A SQL Managed Instance does not currently support migrating a database into an instance database from a BACPAC file using Azure PowerShell. To import into a SQL Managed Instance, use SQL Server Management Studio or SQLPackage.

Note

The machines processing import/export requests submitted through portal or Powershell need to store the bacpac file as well as temporary files generated by Data-Tier Application Framework (DacFX). The disk space required varies significantly among DBs with same size and can take up to 3 times of the database size. Machines running the import/export request only have 450GB local disk space. As result, some requests may fail with “There is not enough space on the disk” error. In this case, the workaround is to run sqlpackage.exe on a machine with enough local disk space. When importing/exporting databases larger than 150GB, use SqlPackage to avoid this issue.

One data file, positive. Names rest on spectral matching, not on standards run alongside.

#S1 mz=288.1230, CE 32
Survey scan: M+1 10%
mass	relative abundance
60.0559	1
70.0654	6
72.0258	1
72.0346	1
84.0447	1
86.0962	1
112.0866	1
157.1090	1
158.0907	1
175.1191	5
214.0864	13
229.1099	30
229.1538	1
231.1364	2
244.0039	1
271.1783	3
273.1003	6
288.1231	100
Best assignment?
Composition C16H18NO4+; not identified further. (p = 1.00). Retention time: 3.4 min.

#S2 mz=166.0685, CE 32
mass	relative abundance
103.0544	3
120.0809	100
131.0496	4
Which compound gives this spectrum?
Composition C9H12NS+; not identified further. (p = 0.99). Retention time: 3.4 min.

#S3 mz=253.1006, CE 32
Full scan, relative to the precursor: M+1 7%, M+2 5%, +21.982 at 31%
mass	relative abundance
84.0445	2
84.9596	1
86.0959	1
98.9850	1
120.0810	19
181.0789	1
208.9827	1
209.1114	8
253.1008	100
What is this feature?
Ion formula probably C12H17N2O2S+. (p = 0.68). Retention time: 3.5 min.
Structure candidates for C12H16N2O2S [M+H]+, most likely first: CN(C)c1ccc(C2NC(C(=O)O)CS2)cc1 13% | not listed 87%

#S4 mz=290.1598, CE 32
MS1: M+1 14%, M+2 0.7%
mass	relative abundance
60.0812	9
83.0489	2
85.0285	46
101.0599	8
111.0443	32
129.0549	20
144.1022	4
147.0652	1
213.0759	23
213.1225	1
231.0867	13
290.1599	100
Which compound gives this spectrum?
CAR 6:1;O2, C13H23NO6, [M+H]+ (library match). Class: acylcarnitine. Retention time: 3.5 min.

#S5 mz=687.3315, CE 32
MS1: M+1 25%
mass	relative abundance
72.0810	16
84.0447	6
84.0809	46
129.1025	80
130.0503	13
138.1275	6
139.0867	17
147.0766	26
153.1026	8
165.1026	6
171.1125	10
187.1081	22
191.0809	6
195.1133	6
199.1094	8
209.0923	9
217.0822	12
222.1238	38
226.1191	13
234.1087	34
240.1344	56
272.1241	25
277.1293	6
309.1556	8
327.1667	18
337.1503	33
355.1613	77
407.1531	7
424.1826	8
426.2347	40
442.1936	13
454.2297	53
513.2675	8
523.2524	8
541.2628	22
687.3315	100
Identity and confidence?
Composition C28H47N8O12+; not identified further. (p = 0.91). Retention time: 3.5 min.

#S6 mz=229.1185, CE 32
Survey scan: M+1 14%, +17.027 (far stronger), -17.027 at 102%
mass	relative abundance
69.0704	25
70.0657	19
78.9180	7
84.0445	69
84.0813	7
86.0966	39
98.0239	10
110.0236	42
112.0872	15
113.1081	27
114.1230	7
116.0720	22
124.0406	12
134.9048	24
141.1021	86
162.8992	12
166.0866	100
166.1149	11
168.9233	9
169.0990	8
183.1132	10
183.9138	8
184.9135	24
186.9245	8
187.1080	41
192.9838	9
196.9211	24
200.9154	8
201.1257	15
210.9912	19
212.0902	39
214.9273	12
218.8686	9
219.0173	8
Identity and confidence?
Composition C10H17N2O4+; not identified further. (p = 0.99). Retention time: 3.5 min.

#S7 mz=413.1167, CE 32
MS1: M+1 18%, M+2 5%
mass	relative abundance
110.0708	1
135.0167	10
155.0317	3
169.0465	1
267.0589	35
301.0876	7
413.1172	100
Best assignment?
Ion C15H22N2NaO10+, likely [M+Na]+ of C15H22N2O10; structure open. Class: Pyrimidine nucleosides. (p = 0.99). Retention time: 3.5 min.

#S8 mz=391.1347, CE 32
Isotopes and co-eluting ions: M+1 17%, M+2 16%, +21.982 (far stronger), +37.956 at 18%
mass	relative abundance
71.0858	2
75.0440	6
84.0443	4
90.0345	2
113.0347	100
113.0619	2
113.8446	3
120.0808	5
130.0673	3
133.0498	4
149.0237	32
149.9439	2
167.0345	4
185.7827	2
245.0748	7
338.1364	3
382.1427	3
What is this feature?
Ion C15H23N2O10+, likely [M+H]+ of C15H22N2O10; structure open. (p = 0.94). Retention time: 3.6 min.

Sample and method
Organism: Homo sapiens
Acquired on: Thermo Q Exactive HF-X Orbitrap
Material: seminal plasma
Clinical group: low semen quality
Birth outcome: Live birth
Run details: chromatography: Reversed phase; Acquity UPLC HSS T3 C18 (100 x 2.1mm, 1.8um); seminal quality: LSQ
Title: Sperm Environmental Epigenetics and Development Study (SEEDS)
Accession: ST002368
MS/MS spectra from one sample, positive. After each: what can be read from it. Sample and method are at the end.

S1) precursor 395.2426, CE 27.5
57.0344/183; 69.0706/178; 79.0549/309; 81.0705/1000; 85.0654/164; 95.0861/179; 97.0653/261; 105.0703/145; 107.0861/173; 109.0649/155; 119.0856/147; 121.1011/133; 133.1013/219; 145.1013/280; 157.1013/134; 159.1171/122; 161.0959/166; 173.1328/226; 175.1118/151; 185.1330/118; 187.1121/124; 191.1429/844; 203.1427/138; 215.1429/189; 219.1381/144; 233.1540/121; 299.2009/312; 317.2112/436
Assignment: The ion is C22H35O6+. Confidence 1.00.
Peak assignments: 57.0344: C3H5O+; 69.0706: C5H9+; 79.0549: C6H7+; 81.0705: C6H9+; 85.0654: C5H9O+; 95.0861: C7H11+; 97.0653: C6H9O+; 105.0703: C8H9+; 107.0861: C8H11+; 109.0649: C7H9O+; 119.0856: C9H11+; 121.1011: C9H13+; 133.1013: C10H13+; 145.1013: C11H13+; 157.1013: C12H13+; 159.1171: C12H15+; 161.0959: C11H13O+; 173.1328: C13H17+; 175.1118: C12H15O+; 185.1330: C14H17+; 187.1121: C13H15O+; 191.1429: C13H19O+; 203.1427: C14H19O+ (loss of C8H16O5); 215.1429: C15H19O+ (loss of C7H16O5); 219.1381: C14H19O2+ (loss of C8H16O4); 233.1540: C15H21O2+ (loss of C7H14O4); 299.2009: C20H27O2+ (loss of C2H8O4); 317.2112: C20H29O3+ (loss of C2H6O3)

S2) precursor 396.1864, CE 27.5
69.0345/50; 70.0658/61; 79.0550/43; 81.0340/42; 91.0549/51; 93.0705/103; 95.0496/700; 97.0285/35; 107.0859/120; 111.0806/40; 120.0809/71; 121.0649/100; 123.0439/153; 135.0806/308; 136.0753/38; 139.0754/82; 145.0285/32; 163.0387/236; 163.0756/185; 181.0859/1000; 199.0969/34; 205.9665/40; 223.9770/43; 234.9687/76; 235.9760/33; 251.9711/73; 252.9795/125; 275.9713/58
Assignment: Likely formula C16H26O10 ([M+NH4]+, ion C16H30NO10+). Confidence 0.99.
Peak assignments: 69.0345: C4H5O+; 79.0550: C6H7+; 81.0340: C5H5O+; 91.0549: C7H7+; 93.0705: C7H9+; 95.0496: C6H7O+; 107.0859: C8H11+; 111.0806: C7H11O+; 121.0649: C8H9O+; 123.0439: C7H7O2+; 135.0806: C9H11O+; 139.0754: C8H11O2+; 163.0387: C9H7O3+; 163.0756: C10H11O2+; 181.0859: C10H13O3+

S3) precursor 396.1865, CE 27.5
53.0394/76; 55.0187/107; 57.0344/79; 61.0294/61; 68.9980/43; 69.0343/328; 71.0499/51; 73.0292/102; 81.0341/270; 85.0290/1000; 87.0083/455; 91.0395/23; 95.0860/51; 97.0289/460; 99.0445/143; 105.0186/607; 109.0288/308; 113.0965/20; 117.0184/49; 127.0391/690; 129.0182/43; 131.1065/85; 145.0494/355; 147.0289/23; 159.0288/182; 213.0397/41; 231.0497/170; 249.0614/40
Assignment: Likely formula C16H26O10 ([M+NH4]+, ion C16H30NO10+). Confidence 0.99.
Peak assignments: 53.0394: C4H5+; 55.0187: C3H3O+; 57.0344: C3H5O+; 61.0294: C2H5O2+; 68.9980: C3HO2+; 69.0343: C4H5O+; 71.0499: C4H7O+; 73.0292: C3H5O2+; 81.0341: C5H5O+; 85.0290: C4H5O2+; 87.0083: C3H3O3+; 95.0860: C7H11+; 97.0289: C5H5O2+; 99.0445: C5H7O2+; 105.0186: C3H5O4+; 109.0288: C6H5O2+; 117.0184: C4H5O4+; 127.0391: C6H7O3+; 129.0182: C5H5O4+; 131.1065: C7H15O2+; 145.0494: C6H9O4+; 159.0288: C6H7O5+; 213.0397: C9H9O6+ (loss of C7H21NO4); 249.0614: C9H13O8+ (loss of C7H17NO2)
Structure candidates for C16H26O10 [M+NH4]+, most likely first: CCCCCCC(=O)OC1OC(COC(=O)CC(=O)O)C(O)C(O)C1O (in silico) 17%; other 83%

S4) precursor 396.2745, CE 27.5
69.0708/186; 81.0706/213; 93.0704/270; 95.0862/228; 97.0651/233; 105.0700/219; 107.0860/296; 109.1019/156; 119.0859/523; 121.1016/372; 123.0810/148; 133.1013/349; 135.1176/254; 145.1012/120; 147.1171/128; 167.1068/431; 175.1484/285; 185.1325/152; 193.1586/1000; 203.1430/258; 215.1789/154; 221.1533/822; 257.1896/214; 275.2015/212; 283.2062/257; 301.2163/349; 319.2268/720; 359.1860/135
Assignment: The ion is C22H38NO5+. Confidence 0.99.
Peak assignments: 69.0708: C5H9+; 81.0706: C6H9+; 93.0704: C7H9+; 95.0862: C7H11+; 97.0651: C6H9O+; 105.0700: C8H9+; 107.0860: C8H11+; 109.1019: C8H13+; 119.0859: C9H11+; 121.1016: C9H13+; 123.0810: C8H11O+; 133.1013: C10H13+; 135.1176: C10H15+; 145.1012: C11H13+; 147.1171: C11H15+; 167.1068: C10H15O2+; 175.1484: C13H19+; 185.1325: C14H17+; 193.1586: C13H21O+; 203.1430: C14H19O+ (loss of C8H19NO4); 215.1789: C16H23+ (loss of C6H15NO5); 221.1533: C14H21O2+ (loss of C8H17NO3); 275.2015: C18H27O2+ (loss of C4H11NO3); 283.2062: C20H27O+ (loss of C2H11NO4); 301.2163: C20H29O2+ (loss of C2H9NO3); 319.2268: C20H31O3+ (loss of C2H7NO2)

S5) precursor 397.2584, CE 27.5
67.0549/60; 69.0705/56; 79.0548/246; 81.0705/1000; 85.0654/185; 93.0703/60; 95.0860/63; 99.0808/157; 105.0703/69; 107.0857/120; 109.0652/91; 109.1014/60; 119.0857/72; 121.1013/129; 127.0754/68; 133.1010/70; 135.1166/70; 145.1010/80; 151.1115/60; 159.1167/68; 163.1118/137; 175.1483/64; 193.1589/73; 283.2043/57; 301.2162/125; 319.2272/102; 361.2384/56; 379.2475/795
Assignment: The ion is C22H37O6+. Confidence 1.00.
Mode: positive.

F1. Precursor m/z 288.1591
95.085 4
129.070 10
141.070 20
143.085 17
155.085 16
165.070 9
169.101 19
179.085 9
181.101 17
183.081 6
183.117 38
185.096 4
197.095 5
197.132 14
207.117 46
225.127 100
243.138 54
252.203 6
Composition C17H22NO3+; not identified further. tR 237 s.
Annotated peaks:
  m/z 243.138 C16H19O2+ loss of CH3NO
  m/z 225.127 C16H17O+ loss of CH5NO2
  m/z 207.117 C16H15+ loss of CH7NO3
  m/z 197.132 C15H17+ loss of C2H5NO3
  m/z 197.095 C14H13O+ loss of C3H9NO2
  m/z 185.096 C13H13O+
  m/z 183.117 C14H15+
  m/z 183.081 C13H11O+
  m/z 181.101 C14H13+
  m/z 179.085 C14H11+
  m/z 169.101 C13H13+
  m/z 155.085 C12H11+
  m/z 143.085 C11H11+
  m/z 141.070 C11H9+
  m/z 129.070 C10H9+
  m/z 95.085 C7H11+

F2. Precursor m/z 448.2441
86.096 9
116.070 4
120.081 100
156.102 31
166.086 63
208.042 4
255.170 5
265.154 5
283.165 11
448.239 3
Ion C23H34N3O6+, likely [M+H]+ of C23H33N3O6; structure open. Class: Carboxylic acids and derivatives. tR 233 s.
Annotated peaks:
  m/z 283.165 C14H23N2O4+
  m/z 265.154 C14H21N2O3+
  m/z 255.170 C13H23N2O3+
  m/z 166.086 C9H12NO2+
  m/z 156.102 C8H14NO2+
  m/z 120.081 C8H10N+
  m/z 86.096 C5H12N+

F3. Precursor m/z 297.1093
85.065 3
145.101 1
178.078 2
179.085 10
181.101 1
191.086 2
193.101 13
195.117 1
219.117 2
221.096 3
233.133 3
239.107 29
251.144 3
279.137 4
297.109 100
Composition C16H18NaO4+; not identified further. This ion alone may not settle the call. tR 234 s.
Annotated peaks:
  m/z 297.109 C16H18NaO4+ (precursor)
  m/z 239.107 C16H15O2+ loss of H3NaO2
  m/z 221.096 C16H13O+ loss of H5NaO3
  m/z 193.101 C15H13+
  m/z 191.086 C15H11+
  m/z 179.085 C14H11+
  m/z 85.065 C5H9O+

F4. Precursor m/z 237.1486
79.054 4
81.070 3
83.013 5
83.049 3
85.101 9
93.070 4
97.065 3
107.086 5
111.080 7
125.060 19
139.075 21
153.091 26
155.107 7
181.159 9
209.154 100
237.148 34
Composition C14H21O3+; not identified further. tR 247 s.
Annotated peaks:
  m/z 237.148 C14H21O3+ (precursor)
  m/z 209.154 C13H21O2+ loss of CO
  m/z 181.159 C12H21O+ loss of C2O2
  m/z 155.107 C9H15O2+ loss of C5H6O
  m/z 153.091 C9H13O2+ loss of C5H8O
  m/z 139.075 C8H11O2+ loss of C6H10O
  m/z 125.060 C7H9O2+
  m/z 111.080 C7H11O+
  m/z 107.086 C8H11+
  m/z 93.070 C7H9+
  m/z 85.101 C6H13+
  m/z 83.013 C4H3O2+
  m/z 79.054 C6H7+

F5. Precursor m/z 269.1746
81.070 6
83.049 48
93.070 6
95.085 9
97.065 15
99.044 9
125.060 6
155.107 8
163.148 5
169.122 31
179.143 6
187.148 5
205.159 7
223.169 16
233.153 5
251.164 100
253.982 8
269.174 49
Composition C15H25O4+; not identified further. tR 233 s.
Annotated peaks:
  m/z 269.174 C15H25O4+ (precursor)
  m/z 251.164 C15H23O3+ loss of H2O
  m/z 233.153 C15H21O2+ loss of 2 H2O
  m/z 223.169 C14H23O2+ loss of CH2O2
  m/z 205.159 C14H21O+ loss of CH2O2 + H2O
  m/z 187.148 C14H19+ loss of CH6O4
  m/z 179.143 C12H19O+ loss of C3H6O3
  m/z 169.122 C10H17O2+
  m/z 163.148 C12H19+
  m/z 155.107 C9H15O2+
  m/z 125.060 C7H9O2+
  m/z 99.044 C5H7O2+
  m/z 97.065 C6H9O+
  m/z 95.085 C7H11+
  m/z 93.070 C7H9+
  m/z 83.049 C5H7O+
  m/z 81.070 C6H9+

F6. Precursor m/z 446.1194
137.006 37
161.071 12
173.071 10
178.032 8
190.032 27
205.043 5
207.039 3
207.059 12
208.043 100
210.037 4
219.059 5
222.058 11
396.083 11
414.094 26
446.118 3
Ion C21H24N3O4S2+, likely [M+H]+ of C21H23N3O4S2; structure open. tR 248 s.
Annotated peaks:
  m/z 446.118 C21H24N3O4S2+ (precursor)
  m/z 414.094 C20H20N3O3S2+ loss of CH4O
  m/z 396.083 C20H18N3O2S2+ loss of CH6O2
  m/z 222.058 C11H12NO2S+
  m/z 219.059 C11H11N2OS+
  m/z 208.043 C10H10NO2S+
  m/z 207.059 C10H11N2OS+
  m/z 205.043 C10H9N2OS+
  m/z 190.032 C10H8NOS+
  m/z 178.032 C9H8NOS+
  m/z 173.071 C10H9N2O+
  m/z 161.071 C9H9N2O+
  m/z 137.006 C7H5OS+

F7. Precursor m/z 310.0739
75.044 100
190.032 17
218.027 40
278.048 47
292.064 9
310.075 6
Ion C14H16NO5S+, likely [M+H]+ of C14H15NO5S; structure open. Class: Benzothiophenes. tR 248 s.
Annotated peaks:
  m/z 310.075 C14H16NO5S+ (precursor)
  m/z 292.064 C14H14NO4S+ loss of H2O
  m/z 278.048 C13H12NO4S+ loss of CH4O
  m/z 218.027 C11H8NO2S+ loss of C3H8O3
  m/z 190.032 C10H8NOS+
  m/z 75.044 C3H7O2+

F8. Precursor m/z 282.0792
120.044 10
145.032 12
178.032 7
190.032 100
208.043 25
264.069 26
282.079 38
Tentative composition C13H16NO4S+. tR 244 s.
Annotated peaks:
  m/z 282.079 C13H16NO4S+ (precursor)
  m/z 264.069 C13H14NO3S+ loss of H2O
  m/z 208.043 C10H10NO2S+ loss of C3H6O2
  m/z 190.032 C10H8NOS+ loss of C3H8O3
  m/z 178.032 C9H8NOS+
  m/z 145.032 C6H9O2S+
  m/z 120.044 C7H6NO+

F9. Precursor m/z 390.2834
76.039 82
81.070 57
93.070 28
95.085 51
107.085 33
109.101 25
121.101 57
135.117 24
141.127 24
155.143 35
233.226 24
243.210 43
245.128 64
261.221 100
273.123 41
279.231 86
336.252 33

Important

The PowerShell Azure Resource Manager (RM) module is still supported, but all future development is for the Az.Sql module. The AzureRM module will continue to receive bug fixes until at least December 2020. The arguments for the commands in the Az module and in the AzureRm modules are substantially identical. For more about their compatibility, see Introducing the new Azure PowerShell Az module.

Use the New-AzSqlDatabaseImport cmdlet to submit an import database request to Azure. Depending on database size, the import may take some time to complete.

$importRequest = New-AzSqlDatabaseImport -ResourceGroupName "<resourceGroupName>" `
    -ServerName "<serverName>" -DatabaseName "<databaseName>" `